The mysterious end of Air France flight 447 (AF447)

As everybody knows, on Jun 1, 2009, an Airbus 330 of the Air France, flying as AF447 from Rio de Janeiro (SBGL) to Paris (LFPG) was reported missing while overflying the equatorial Atlantic Ocean. Although the pilot did not radio any kind of alert message, since the news was reported by the mass media, the first speculations suggested that the plane may have flown into a thunderstorm and break up as a consequence of the severe turbulence it may have encountered or because it was hit by a lightning. Even if in-flight break up is not unprecedented, as I’ve explained many times in this blog (make a quick search using the word “turbulence” in the search box located on the upper right hand coloumn of the site), if not impossible, a catastrophic impact of turbulence on a civilian plane is at least extremely rare. Explosions caused by a lightning strike (search for “lightning”) are rare as well. So which was the root cause of the loss of the Air France 447 that cost the lives of 228 people on board? It is extremely hard to say for many reasons. Unlike the previous crashes I’ve analysed on this site, the AF447 is much more mysterious. There are just a few details available, there are no witnesses, there are no radar logs, there are no communications by the pilots reporting an emergency or a failure. And, most important, it will be very hard to find the FDR (Flight Data Recorder), as the few aircraft’s remains surfaced on the Atlantic Ocean, 650 chilometers from the Brasil’s coastline, in an area where the sea is some 9.000 feet deep. For sure, what can be said is that the pilots, most probably, did not have time to radio a “Mayday”. This can be caused by a quick event (an explosion, an airframe collapse, a sudden illness) or by a concurrent radio failure. In my opinion, the radio failure is unlikely, as the A330 has plenty of communication equipments (VHF and HF radios, INMARSAT, ACARS, etc.) and also because this would imply that there were two failures more or less at the same time: a catastrophic failure and a radio or electric failure (of both the 3 generators and the Ram Air Turbine?). A sudden loss of pressurization could have been a cause, if the pilots did not react quickly and did not wear the masks before loss of consciousness occurred. But, if this is what happened on AF447 the aircraft would have not exploded, but fly under autopilot until it had fuel in its tanks.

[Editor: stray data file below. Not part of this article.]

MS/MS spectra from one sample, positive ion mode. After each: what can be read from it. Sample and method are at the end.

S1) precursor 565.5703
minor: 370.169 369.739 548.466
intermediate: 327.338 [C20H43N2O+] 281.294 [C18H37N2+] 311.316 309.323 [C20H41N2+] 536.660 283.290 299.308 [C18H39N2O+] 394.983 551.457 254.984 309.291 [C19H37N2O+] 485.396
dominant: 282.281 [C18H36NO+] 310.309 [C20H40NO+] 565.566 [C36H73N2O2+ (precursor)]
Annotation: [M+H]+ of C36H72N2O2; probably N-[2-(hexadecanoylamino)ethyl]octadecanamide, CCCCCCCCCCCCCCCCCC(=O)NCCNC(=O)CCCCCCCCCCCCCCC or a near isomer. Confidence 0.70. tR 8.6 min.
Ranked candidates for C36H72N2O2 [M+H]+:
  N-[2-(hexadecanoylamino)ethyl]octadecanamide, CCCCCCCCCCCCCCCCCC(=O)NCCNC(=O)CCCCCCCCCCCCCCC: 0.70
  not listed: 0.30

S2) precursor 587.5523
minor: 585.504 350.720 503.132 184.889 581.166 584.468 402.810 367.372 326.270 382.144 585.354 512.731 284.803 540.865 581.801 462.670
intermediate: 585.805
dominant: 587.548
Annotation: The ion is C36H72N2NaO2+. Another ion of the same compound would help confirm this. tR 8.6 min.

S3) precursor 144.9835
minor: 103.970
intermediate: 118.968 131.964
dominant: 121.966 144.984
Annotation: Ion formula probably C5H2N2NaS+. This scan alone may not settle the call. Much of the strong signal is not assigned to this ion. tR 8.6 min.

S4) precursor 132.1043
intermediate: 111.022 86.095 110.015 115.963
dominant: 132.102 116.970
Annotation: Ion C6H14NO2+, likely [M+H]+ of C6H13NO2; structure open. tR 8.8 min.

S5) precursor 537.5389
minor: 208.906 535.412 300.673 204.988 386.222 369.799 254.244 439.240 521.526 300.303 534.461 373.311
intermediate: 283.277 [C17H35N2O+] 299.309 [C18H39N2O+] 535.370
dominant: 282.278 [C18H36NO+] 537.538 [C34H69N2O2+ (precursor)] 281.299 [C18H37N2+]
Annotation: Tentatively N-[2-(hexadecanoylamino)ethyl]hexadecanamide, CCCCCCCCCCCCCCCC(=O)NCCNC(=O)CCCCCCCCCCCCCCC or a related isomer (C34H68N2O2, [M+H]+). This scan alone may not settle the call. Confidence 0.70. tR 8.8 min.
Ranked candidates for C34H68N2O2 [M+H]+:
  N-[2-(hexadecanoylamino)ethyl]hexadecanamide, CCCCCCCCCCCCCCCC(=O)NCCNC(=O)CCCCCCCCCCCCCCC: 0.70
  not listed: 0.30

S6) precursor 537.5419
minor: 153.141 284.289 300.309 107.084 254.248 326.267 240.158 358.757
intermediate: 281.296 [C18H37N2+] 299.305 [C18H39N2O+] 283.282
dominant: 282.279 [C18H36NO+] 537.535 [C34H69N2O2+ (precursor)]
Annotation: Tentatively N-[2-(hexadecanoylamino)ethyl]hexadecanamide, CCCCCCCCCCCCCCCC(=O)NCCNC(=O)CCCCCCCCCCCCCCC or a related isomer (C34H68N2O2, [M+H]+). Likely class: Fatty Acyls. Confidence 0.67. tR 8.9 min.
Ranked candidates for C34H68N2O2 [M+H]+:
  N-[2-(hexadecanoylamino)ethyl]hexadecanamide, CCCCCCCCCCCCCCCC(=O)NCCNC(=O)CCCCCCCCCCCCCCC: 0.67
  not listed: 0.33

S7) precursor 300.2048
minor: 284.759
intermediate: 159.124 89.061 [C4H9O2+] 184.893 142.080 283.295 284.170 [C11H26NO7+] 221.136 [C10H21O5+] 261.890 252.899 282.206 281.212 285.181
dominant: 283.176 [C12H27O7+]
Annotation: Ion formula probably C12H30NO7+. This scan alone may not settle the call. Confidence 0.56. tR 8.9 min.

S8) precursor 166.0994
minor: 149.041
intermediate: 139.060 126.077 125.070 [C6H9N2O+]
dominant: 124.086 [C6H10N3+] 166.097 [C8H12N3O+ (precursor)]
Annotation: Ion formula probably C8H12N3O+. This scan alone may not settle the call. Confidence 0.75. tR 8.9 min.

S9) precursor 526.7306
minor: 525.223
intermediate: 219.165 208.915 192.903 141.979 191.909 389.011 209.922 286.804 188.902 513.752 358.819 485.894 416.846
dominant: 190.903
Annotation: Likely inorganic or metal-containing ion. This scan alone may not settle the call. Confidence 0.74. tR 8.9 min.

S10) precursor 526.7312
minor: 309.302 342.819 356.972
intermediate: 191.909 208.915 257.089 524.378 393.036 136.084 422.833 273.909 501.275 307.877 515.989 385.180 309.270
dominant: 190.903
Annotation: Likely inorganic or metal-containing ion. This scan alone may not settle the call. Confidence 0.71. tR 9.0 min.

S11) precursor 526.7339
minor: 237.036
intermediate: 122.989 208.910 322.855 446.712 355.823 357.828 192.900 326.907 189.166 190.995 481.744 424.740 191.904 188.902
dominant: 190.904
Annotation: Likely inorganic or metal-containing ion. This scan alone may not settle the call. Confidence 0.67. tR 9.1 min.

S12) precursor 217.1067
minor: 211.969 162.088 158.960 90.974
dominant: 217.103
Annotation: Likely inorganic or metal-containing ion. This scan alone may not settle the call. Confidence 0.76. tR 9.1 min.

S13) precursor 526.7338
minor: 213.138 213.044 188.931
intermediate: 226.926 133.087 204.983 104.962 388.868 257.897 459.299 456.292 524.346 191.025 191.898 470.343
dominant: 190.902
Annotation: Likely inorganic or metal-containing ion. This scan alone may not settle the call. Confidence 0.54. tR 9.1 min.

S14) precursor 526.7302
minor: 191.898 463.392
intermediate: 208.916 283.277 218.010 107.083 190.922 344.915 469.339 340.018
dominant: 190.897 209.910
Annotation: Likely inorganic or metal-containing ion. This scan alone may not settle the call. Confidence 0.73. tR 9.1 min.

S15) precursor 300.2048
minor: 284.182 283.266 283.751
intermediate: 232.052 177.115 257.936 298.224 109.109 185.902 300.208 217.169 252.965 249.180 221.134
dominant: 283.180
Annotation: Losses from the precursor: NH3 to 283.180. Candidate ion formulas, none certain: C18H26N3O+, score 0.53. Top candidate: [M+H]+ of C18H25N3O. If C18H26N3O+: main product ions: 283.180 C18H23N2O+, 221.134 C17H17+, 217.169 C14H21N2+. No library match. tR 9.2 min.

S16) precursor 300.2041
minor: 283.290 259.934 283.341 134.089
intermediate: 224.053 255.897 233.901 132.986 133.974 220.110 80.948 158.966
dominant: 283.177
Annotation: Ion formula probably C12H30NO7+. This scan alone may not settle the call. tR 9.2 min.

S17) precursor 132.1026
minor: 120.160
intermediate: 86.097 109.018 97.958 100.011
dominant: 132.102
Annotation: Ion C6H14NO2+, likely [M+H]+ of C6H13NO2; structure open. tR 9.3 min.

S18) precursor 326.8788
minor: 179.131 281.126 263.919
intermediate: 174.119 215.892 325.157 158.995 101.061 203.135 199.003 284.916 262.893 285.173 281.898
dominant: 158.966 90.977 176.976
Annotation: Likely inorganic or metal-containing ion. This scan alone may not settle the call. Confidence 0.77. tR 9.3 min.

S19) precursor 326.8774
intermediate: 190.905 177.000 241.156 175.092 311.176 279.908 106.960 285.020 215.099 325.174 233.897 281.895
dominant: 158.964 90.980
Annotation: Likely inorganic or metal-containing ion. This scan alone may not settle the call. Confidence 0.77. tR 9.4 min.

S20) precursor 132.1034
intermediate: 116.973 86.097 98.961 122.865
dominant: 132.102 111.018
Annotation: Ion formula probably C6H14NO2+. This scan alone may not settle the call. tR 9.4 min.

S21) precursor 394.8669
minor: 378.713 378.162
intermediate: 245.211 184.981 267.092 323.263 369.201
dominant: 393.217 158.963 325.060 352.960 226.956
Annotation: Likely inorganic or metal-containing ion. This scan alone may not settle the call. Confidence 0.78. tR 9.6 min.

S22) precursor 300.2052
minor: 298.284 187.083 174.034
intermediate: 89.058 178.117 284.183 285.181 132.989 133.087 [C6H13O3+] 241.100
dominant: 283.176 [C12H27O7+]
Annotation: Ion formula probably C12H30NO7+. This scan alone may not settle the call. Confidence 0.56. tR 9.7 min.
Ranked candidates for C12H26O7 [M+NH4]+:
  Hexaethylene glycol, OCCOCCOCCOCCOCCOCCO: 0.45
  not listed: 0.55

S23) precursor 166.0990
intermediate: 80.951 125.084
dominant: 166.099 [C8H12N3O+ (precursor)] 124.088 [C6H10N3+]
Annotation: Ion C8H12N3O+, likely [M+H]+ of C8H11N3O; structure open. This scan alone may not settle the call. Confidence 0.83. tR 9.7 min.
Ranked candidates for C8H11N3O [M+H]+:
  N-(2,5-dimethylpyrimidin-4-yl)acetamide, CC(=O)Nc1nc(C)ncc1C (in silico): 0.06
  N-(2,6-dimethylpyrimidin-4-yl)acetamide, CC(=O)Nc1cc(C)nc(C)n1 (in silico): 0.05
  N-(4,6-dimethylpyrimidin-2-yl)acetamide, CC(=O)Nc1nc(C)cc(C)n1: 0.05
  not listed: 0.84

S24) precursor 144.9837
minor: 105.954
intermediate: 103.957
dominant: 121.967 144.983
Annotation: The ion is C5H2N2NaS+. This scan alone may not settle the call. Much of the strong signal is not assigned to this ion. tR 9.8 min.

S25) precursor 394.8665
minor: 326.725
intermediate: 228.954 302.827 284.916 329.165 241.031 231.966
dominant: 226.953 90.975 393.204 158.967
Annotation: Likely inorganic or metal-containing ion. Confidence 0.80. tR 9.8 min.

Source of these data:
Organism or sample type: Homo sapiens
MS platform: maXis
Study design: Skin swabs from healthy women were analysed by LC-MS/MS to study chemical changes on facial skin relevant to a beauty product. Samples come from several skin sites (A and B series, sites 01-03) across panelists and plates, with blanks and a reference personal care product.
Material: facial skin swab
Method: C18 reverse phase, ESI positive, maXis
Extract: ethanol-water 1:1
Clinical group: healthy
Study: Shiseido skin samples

What could have caused a catastrophic collapse (bomb explosion aside) could have been something similar to what other two Airbus 330 of Qantas experienced in the last months. As I wrote on this site on Oct. 7, 2008:
On Oct. 7, an A330-330 “VH-QPA”, flying from Singapore to Perth as Qantas 72 with 303 passengers and 10 crew members on board, made an emergency landing in Learmonth Western Australia after it suffered a sudden change in altitude that caused 33 (still unconfirmed figure) injuries”. Then, on Oct. 20, 2008, I explained: “Even if it is too early to have a full explaination of the causes of the Qantas flight QF72 plunge that caused many injuries (see also: “Qantas flight forced to land: is turbulence dangerous?”) the preliminary review of the data recorded by the Digital Flight Data Recorder (DFDR) made by the ATSB indicated that the event developed in three steps:
the aircraft was levelled at FL370 when initiated an uncommanded climb of about 200 ft, before returning back (autonomously to 37.000 feet). About 1 minute later, the aircraft pitched nose-down, to a maximum pitch angle of about 8.4 degrees, and plunged about 650 feet in about 20 seconds, before returning again to FL370. Finally, about 70 seconds after returning to the cruising level, it pitched again nose-down, to a maximum angle of about 3.5 degrees, and descended about 400 feet in about 16 seconds, before returning once again to FL370. Such a “behaviour” seems to rule out the hypothesis of a CAT (Clear Air Turbulence) and the ATSB is in fact focusing on the faulty data in Air Data Intertial Reference Unit (ADIRU) 1 that “deceived” the aircraft’s flight control system. The ADIRU is an aircraft’s vital system. It feeds other on board key systems (autopilot, engine control system, flight control system, etc) with information about speed, altitude, position and attitude of the plane. On board the Qantas 72 flight, the ADIRU generated false warnings (stall, over-speed, etc) that the flight control’s computer faced with incorrect aircraft movements. The reason for the faulty data is still unclear. Someone pointed to the possible corruption caused by an electronic interference from an onboard portable device (laptop, PDA, tablet pc, etc.). Following the event, the ATSB initial report, Airbus issued recommendations to A330 and A340 operators that are equipped with the same ADIRU, including guidance and checklists for crew response in case of a similar inertial reference system failure